<bean class="org.springframework.web.servlet.handler.SimpleUrlHandlerMapping">
<property name="mappings">
<props>
 <prop key="/*.htm">urlController</prop>
 <prop key="/*.do">actionController</prop>
</props>
</property>
</bean>

<bean id="actionController"
class="com.tinywebgears.samples.customauth.controller.ActionController" />

<bean id="urlController"
class="org.springframework.web.servlet.mvc.UrlFilenameViewController" />

<!-- as we have our jsp in an internal place forcing all requests through
spring, use viewResolver to save us making reference to internal structure
everywhere e.g. /WEB-INF/jsp/ -->
<bean id="viewResolver"
class="org.springframework.web.servlet.view.InternalResourceViewResolver">
<property name="attributes">
<props>
 <prop key="message">Static Message</prop>
</props>
</property>
<property name="viewClass"
value="org.springframework.web.servlet.view.JstlView" />
<property name="prefix" value="WEB-INF/jsp/" />
<property name="suffix" value=".jsp" />
</bean>

</beans>


applicationContext.xml configures the <sec:http> tag.
<?xml version="1.0" encoding="UTF-8"?>
<beans xmlns="http://www.springframework.org/schema/beans"
xmlns:xsi="http://www.w3.org/2001/XMLSchema-instance" xmlns:sec="http://www.springframework.org/schema/security"
xmlns:p="http://www.springframework.org/schema/p"
xsi:schemaLocation="
   http://www.springframework.org/schema/beans http://www.springframework.org/schema/beans/spring-beans-3.0.xsd
   http://www.springframework.org/schema/security http://www.springframework.org/schema/security/spring-security-3.0.xsd
   ">

<sec:http auto-config="false" entry-point-ref="authenticationEntryPoint">
<sec:custom-filter position="REMEMBER_ME_FILTER"
ref="rememberMeFilter" />
<sec:custom-filter position="FORM_LOGIN_FILTER"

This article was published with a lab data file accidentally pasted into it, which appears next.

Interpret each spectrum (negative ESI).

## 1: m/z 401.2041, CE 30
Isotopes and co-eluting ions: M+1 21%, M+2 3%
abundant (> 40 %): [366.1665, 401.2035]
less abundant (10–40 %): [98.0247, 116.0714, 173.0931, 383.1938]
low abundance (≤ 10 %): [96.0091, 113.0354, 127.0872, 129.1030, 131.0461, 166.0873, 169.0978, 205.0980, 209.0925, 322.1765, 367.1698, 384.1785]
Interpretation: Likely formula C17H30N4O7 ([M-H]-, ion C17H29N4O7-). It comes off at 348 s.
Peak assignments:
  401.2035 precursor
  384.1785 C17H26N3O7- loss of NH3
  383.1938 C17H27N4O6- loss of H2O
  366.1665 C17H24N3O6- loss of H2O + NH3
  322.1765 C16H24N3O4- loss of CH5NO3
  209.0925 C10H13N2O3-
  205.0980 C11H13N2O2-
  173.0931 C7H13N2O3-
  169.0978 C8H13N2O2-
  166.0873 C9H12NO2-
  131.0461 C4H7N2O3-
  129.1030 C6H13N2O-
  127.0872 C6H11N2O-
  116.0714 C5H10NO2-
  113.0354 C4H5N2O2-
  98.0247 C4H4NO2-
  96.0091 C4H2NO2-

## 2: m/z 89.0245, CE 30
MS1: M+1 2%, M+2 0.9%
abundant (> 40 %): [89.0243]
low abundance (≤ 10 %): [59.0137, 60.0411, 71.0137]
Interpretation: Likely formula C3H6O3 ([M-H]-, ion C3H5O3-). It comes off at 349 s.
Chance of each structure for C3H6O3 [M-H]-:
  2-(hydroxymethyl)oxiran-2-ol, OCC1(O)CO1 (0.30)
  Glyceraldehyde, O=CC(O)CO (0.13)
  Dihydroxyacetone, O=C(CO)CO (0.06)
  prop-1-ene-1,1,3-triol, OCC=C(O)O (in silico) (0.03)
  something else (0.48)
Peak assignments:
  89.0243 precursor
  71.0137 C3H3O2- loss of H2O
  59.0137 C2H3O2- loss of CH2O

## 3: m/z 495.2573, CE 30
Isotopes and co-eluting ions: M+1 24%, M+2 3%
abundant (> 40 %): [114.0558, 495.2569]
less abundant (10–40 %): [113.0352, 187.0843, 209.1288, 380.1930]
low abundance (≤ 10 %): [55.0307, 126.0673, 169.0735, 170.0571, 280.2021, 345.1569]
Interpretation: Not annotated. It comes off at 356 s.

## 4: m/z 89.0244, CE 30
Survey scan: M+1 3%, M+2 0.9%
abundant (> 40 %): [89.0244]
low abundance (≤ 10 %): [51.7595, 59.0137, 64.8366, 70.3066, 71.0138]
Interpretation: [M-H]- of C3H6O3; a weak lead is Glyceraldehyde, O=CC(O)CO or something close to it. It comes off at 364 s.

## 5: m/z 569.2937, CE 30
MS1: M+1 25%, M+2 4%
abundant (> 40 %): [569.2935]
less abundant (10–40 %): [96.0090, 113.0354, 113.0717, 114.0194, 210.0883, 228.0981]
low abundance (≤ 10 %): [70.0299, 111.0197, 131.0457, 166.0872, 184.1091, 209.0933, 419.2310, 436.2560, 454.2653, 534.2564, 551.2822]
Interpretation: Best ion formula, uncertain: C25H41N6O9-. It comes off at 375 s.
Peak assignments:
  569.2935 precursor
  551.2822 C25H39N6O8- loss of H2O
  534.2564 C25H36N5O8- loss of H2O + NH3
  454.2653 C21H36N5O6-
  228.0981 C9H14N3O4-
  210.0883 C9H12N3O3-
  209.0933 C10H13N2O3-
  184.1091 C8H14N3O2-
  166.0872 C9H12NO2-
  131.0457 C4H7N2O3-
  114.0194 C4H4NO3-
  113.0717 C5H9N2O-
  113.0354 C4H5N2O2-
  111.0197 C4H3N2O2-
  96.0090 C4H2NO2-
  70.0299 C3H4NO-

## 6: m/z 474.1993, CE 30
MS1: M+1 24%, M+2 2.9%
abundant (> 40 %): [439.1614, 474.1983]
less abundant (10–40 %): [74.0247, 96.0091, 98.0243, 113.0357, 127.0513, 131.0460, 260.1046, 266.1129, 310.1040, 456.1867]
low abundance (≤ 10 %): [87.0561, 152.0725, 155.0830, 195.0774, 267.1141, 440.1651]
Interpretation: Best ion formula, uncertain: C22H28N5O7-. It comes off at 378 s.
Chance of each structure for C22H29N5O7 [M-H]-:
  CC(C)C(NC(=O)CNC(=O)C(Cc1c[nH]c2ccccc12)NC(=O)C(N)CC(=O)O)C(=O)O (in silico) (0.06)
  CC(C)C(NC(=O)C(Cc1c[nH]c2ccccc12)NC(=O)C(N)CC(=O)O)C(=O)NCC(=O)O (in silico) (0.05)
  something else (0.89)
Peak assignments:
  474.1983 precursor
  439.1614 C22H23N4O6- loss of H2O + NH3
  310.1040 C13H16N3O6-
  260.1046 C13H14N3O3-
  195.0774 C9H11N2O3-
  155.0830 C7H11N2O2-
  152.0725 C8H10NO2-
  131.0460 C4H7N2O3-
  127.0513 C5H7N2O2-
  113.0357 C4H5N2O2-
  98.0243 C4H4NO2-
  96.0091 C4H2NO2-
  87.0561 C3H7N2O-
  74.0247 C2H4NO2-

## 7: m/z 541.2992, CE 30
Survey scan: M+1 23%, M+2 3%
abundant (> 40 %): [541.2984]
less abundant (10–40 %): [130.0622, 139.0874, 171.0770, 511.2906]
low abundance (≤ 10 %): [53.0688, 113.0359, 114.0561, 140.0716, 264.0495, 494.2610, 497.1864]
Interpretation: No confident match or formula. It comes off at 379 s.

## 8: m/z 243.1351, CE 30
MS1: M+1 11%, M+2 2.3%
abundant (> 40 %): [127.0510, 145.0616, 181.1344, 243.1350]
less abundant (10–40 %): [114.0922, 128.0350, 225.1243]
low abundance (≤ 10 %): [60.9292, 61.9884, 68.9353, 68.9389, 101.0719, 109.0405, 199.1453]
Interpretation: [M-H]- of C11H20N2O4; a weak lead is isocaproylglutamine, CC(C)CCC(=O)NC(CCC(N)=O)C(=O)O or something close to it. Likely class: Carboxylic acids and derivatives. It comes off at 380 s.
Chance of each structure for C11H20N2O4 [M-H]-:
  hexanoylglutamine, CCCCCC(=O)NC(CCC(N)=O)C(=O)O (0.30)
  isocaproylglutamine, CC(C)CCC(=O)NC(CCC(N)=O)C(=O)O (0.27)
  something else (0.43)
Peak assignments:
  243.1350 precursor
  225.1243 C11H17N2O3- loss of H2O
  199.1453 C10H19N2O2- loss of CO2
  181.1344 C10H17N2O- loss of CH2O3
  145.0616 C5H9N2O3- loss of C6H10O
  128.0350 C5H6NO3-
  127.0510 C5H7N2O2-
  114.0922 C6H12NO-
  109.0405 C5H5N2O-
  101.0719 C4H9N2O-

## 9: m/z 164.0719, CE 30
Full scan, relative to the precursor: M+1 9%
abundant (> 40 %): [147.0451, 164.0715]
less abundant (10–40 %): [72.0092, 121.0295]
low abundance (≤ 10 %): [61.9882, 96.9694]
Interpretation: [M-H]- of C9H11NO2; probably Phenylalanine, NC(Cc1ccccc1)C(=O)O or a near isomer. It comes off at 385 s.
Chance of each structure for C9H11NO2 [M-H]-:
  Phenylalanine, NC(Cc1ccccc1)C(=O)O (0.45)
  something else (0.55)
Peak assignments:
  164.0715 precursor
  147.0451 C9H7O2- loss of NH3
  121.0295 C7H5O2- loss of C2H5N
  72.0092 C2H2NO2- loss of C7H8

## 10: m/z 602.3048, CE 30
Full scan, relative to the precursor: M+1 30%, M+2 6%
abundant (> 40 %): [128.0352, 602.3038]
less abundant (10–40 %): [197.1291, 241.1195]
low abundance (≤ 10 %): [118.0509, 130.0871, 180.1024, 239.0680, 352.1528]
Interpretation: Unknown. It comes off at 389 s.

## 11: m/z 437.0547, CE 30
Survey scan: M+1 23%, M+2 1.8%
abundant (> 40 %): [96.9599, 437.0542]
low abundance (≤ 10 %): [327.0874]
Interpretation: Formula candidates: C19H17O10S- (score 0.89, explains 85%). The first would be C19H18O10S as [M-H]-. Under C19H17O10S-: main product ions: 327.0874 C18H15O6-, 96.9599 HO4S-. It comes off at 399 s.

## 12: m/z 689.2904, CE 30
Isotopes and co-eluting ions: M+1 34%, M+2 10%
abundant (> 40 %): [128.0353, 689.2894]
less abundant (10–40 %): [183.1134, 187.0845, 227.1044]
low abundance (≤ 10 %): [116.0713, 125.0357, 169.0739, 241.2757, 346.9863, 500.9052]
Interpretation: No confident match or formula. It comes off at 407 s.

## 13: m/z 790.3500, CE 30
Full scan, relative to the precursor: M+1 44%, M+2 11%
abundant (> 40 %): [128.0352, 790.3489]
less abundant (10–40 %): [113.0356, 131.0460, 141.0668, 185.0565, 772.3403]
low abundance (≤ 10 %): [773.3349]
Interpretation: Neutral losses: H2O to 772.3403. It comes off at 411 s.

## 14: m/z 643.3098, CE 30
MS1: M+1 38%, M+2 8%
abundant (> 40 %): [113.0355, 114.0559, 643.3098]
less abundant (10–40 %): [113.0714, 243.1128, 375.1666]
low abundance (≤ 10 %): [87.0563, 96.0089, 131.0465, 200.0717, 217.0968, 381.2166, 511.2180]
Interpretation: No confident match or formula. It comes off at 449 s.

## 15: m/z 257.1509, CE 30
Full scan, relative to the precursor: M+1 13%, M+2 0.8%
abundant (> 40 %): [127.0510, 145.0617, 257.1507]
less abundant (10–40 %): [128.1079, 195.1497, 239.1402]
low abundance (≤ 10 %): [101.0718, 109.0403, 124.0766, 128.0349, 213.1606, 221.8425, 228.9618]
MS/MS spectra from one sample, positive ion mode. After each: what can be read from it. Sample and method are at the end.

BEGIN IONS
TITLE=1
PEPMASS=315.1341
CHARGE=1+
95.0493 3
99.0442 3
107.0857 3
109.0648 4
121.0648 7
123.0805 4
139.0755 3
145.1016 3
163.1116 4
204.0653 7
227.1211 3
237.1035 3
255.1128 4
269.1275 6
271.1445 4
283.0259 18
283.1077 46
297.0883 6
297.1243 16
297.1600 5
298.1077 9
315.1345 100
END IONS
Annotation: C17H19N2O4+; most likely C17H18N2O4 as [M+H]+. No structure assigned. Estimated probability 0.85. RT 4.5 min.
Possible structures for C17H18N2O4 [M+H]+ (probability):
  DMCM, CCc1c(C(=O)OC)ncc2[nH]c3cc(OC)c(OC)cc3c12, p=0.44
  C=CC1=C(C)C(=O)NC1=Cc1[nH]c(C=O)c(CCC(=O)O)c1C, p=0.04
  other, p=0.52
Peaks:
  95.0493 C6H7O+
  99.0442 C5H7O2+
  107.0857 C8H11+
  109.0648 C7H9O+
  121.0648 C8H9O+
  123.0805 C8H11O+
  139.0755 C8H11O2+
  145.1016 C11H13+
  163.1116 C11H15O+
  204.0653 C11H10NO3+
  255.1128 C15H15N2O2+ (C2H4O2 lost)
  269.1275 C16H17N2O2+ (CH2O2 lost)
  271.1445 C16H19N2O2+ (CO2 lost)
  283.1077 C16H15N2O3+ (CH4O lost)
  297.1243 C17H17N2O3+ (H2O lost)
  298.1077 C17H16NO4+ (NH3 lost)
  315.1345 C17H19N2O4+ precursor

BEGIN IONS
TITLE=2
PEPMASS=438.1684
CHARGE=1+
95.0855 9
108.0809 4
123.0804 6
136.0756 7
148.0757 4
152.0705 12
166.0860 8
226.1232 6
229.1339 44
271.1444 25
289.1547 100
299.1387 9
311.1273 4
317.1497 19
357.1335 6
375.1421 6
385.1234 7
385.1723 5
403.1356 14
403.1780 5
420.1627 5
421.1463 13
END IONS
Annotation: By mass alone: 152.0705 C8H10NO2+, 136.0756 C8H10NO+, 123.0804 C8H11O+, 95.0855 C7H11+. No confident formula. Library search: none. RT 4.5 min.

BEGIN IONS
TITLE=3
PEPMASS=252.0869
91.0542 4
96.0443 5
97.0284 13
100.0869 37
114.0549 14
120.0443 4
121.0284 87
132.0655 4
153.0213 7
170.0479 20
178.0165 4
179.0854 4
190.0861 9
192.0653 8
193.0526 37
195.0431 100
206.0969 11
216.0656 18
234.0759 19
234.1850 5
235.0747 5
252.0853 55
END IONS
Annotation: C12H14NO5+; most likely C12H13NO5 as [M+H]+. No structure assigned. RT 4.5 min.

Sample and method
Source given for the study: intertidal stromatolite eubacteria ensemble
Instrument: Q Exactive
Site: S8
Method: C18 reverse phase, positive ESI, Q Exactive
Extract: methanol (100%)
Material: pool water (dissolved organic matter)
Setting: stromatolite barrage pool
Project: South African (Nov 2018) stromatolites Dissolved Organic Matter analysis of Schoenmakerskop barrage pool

ref="umsAuthenticationProcessingFilter" />
<sec:custom-filter position="LOGOUT_FILTER" ref="umsLogoutFilter" />

<sec:intercept-url pattern="/login.jsp" filters="none" />
<sec:intercept-url pattern="/denied.jsp" filters="none" />
<sec:intercept-url pattern="/admin.htm" access="ROLE_ADMIN" />
<sec:intercept-url pattern="/**" access="ROLE_USER" />

<sec:access-denied-handler ref="accessDeniedHandler" />
</sec:http>

<bean id="accessDeniedHandler"
class="org.springframework.security.web.access.AccessDeniedHandlerImpl">
<property name="errorPage" value="/denied.jsp" />
</bean>
</beans>


applicationContext-security does the main job by wiring all those things you saw in the diagram together.
<?xml version="1.0" encoding="UTF-8"?>
<beans:beans xmlns="http://www.springframework.org/schema/security"
xmlns:xsi="http://www.w3.org/2001/XMLSchema-instance" xmlns:beans="http://www.springframework.org/schema/beans"
xmlns:p="http://www.springframework.org/schema/p"
xsi:schemaLocation="
http://www.springframework.org/schema/beans http://www.springframework.org/schema/beans/spring-beans-3.0.xsd
   http://www.springframework.org/schema/security http://www.springframework.org/schema/security/spring-security-3.0.xsd
   ">

<global-method-security secured-annotations="disabled" />

<beans:bean id="propertyConfigurer"
class="org.springframework.beans.factory.config.PropertyPlaceholderConfigurer">
<beans:property name="location">
<beans:value>classpath:ums.properties</beans:value>
</beans:property>
</beans:bean>

<!-- Filters -->

<beans:bean id="rememberMeFilter"
class="org.springframework.security.web.authentication.rememberme.RememberMeAuthenticationFilter">
<!-- custom-filter position="REMEMBER_ME_FILTER"/ -->
<beans:property name="authenticationManager" ref="authenticationManager" />
<beans:property name="rememberMeServices" ref="umsRememberMeServices" />
</beans:bean>

<beans:bean id="umsLogoutFilter"
class="com.tinywebgears.samples.customauth.service.UmsLogoutFilter">
<!-- custom-filter position="LOGOUT_FILTER" / -->
<beans:constructor-arg value="/login.jsp?loggedout=true" />
<beans:constructor-arg>
<beans:list>
 <beans:ref bean="umsRememberMeServices" />
 <beans:bean id="logoutHandler"
  class="org.springframework.security.web.authentication.logout.SecurityContextLogoutHandler">
 </beans:bean>
</beans:list>
</beans:constructor-arg>
<beans:property name="cookieName" value="${Ums.SSO.Cookie.Name}" />
<beans:property name="filterProcessesUrl" value="/j_spring_security_logout" />
</beans:bean>

<beans:bean id="authenticationEntryPoint"